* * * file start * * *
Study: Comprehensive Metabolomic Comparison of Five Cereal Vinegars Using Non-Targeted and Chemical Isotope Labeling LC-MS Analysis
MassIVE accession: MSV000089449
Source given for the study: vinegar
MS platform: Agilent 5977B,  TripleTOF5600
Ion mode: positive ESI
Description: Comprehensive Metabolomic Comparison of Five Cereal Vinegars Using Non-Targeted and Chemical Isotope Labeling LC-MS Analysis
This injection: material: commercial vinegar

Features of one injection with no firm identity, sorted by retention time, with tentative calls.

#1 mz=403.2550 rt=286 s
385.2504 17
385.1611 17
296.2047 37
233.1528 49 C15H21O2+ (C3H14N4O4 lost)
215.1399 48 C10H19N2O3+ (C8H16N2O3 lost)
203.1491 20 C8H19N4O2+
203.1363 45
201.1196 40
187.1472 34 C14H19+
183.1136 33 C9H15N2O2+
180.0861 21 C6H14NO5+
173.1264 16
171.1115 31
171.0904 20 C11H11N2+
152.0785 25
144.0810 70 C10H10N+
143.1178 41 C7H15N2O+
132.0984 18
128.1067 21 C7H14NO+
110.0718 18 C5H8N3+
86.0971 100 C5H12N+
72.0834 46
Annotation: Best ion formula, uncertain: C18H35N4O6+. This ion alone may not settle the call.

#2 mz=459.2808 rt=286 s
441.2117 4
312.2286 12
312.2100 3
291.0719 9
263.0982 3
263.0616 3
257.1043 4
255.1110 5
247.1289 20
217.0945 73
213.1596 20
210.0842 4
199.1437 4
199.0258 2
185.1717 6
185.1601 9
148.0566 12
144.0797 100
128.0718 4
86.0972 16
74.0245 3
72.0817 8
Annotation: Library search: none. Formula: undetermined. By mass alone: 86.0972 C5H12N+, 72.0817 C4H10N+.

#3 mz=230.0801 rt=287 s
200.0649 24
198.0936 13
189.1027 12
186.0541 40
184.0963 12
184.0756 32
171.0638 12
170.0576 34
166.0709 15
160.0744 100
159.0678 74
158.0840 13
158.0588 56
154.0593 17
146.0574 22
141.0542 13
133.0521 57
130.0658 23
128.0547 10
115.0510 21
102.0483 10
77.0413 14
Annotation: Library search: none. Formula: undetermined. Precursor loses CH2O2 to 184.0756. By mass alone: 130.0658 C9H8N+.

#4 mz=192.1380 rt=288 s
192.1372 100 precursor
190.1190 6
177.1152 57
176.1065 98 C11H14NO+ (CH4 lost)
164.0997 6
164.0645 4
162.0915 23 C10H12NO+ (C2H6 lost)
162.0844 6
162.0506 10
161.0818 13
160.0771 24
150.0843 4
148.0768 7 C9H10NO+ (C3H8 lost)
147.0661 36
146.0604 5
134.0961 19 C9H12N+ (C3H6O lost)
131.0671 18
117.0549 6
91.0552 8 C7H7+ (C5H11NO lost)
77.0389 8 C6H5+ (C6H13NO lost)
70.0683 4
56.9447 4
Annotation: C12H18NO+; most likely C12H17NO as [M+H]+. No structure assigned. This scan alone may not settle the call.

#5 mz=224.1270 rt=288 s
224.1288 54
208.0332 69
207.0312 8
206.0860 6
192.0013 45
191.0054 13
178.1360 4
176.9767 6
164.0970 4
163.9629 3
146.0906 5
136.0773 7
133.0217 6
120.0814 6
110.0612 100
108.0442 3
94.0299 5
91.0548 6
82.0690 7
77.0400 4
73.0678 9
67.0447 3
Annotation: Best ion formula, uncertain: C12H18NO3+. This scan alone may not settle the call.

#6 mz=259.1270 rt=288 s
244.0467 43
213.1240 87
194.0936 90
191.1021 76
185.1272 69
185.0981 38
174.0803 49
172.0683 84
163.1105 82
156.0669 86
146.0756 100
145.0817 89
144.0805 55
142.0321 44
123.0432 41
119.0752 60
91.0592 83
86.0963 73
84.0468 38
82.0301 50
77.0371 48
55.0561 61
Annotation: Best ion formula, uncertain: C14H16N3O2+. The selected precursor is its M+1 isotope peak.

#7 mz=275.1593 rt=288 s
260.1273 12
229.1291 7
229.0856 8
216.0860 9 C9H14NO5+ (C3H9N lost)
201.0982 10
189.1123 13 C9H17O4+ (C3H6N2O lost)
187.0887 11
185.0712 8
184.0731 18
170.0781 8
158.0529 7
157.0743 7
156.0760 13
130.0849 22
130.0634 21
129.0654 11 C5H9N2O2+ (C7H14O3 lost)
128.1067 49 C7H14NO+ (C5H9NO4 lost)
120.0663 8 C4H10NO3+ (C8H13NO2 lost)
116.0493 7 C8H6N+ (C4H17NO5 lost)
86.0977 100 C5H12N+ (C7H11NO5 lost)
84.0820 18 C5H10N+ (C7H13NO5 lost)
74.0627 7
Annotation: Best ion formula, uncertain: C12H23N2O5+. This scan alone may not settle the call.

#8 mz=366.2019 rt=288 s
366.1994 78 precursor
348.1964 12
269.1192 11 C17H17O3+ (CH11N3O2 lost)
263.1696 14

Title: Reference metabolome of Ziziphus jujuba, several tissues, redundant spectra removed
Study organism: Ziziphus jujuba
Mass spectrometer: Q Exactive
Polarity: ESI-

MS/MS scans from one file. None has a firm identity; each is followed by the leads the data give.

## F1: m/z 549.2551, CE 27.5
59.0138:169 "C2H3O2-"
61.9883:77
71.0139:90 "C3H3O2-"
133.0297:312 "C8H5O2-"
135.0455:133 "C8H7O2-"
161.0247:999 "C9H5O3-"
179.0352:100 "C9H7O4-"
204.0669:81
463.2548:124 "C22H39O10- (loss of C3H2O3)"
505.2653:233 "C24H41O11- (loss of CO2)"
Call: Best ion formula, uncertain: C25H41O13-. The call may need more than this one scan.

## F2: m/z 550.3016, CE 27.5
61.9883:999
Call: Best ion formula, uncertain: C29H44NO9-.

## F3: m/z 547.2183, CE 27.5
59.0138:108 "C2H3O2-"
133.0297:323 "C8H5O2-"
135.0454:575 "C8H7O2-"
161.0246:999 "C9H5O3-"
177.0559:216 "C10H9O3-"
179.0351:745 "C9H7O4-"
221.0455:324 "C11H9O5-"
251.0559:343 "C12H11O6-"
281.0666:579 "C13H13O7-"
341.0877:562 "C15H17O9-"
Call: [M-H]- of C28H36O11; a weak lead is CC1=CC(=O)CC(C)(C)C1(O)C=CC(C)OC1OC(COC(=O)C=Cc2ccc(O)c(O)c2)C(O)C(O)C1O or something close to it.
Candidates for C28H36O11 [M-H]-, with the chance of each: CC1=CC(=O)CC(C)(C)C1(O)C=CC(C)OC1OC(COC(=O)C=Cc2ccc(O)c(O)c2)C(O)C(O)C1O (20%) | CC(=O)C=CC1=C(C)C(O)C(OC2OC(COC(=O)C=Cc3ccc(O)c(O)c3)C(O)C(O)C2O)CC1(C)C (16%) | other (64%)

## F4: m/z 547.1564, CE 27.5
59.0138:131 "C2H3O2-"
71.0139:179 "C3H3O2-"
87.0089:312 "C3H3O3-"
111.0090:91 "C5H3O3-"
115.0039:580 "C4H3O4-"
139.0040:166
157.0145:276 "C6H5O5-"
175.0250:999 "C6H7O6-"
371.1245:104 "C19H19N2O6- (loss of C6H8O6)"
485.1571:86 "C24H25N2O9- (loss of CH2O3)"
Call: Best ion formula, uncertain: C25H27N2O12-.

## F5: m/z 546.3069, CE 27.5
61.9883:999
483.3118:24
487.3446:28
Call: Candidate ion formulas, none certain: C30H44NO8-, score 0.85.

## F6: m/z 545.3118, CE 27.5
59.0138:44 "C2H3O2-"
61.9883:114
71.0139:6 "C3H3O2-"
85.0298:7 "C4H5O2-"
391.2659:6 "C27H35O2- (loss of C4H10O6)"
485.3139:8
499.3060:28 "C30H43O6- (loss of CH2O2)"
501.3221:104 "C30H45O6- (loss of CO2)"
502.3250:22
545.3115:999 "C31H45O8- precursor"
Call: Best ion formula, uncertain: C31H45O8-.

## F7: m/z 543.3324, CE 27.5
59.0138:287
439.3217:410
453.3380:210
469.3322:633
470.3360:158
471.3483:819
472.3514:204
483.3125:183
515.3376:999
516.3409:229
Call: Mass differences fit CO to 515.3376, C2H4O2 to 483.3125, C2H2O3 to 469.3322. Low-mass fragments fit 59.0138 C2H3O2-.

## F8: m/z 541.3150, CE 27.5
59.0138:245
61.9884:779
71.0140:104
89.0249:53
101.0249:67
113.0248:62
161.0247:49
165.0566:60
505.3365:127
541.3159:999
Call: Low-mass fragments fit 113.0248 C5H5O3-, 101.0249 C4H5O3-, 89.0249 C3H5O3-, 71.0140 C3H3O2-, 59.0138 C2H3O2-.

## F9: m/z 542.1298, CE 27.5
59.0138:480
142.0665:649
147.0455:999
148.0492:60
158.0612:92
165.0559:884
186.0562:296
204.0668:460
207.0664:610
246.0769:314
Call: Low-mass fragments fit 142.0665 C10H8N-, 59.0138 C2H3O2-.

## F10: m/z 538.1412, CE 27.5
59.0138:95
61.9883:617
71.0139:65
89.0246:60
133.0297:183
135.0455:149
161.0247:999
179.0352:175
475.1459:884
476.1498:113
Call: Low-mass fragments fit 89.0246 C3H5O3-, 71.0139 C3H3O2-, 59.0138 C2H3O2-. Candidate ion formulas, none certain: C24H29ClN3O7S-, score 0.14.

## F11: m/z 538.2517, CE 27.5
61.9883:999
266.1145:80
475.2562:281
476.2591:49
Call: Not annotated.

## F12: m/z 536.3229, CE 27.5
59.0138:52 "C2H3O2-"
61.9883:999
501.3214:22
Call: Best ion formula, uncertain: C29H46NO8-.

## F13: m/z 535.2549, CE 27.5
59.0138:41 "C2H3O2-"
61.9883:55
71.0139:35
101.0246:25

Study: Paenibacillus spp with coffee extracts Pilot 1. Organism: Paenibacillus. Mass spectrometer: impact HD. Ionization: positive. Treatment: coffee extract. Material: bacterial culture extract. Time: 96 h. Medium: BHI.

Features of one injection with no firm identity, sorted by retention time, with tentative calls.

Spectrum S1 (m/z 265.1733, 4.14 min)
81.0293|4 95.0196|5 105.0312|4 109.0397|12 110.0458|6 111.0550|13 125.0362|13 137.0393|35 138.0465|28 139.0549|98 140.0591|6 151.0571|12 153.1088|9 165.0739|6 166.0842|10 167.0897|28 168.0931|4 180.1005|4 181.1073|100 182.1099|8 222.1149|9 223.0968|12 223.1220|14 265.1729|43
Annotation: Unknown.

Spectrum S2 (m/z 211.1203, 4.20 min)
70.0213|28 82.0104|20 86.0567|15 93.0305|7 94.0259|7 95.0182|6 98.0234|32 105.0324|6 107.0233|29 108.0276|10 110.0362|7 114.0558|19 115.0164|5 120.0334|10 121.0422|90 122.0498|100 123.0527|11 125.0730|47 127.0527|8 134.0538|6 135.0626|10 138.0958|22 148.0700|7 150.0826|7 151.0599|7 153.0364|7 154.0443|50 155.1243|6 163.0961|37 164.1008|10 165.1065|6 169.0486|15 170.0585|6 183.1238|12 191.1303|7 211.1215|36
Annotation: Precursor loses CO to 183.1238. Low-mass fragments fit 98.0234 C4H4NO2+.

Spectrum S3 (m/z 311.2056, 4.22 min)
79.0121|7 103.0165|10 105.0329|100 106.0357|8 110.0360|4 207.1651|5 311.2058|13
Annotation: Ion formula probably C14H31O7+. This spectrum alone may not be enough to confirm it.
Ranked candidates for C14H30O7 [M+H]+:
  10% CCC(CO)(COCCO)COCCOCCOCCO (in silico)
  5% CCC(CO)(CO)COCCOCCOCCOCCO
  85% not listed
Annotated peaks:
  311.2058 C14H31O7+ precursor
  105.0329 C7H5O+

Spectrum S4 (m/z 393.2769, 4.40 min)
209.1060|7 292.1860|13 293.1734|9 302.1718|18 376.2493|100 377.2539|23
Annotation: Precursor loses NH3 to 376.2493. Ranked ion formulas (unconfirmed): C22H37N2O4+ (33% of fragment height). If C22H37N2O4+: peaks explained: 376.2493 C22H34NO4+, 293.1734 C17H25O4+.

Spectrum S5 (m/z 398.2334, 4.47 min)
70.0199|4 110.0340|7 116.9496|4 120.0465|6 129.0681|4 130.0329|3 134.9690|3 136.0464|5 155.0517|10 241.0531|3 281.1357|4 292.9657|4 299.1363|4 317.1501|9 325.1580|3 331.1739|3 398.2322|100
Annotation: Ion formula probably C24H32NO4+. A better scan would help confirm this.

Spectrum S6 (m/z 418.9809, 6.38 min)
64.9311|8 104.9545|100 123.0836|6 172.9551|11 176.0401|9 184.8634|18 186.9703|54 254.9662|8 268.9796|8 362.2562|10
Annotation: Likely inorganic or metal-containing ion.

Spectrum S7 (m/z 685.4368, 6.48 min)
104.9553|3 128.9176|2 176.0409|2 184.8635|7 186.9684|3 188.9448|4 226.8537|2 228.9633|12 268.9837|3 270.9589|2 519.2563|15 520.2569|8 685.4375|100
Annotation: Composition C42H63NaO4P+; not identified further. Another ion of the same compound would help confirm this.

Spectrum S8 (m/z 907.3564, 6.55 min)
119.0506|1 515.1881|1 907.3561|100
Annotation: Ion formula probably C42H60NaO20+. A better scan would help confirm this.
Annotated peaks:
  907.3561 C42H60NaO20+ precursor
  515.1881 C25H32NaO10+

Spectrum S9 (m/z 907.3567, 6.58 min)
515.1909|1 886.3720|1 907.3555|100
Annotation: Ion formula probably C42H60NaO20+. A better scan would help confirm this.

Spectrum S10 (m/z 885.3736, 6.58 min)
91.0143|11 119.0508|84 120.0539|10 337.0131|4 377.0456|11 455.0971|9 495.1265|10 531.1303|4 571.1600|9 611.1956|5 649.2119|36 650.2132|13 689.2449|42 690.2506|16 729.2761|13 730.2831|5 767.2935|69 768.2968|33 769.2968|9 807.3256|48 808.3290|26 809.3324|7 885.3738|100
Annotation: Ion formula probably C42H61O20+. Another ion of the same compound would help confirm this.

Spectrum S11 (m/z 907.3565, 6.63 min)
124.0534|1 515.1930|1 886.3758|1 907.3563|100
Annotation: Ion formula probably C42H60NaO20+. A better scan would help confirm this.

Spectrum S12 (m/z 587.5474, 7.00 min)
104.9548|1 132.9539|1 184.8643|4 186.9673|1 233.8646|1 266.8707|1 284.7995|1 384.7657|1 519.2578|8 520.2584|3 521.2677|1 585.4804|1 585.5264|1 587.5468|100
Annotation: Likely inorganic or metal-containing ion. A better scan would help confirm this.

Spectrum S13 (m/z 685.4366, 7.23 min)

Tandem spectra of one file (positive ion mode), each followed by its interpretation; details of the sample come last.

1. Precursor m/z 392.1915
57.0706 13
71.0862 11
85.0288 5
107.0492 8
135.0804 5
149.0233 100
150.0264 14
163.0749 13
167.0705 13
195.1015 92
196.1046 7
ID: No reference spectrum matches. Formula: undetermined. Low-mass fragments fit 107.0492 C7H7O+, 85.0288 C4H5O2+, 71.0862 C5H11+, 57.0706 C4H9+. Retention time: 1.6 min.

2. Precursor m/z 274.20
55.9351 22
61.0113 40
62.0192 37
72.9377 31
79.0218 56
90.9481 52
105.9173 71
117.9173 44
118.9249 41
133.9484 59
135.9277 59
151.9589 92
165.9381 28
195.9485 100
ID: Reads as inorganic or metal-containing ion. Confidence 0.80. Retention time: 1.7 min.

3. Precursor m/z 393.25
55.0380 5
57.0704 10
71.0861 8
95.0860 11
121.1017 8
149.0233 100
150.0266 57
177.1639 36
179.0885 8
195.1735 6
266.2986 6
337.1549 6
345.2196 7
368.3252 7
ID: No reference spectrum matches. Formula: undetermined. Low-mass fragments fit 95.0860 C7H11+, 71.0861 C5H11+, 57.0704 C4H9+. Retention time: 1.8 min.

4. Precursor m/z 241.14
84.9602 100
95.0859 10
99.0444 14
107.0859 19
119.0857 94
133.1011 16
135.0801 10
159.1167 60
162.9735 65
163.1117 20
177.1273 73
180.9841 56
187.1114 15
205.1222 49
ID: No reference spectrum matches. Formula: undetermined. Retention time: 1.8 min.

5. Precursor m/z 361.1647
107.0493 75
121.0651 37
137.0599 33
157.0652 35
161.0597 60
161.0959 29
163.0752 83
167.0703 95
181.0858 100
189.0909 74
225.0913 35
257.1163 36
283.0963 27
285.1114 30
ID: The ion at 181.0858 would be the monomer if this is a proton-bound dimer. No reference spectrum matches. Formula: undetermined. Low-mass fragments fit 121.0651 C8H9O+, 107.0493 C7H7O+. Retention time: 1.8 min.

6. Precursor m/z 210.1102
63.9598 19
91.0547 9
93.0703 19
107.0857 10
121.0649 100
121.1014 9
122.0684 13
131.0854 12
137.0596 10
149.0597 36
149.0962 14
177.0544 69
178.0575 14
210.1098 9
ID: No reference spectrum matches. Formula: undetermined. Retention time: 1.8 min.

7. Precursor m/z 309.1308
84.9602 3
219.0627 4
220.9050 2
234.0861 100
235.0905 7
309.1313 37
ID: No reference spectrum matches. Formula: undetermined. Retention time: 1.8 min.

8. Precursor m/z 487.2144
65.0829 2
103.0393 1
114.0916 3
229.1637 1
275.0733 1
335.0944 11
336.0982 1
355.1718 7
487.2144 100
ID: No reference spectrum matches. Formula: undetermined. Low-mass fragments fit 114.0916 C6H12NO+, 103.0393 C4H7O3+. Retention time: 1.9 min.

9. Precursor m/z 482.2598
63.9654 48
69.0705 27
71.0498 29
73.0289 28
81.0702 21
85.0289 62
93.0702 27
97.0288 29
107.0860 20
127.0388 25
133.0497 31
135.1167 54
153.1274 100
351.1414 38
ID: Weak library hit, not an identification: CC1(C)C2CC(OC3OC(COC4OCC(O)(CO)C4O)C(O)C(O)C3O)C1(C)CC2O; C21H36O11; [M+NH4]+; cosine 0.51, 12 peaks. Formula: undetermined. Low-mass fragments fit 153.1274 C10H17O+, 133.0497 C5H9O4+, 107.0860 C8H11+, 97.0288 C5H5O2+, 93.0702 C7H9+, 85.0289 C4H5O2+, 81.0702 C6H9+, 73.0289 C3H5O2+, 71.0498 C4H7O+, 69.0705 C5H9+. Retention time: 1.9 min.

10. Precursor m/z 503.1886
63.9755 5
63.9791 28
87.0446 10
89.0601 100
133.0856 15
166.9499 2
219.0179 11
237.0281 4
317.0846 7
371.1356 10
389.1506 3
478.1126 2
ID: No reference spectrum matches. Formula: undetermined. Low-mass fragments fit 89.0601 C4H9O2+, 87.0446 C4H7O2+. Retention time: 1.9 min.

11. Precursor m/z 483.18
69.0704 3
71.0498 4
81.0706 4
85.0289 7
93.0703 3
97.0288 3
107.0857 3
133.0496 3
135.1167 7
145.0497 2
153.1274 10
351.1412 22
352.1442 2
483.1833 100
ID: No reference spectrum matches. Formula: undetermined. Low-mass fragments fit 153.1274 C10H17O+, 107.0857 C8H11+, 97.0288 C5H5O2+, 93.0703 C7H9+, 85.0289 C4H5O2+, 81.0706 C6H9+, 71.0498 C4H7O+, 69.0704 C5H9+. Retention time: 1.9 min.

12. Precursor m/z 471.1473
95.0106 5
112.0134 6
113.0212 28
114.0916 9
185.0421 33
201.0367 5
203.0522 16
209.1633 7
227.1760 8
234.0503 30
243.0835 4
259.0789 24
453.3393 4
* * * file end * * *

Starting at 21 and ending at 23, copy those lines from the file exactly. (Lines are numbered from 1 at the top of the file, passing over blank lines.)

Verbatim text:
173.1264 16
171.1115 31
171.0904 20 C11H11N2+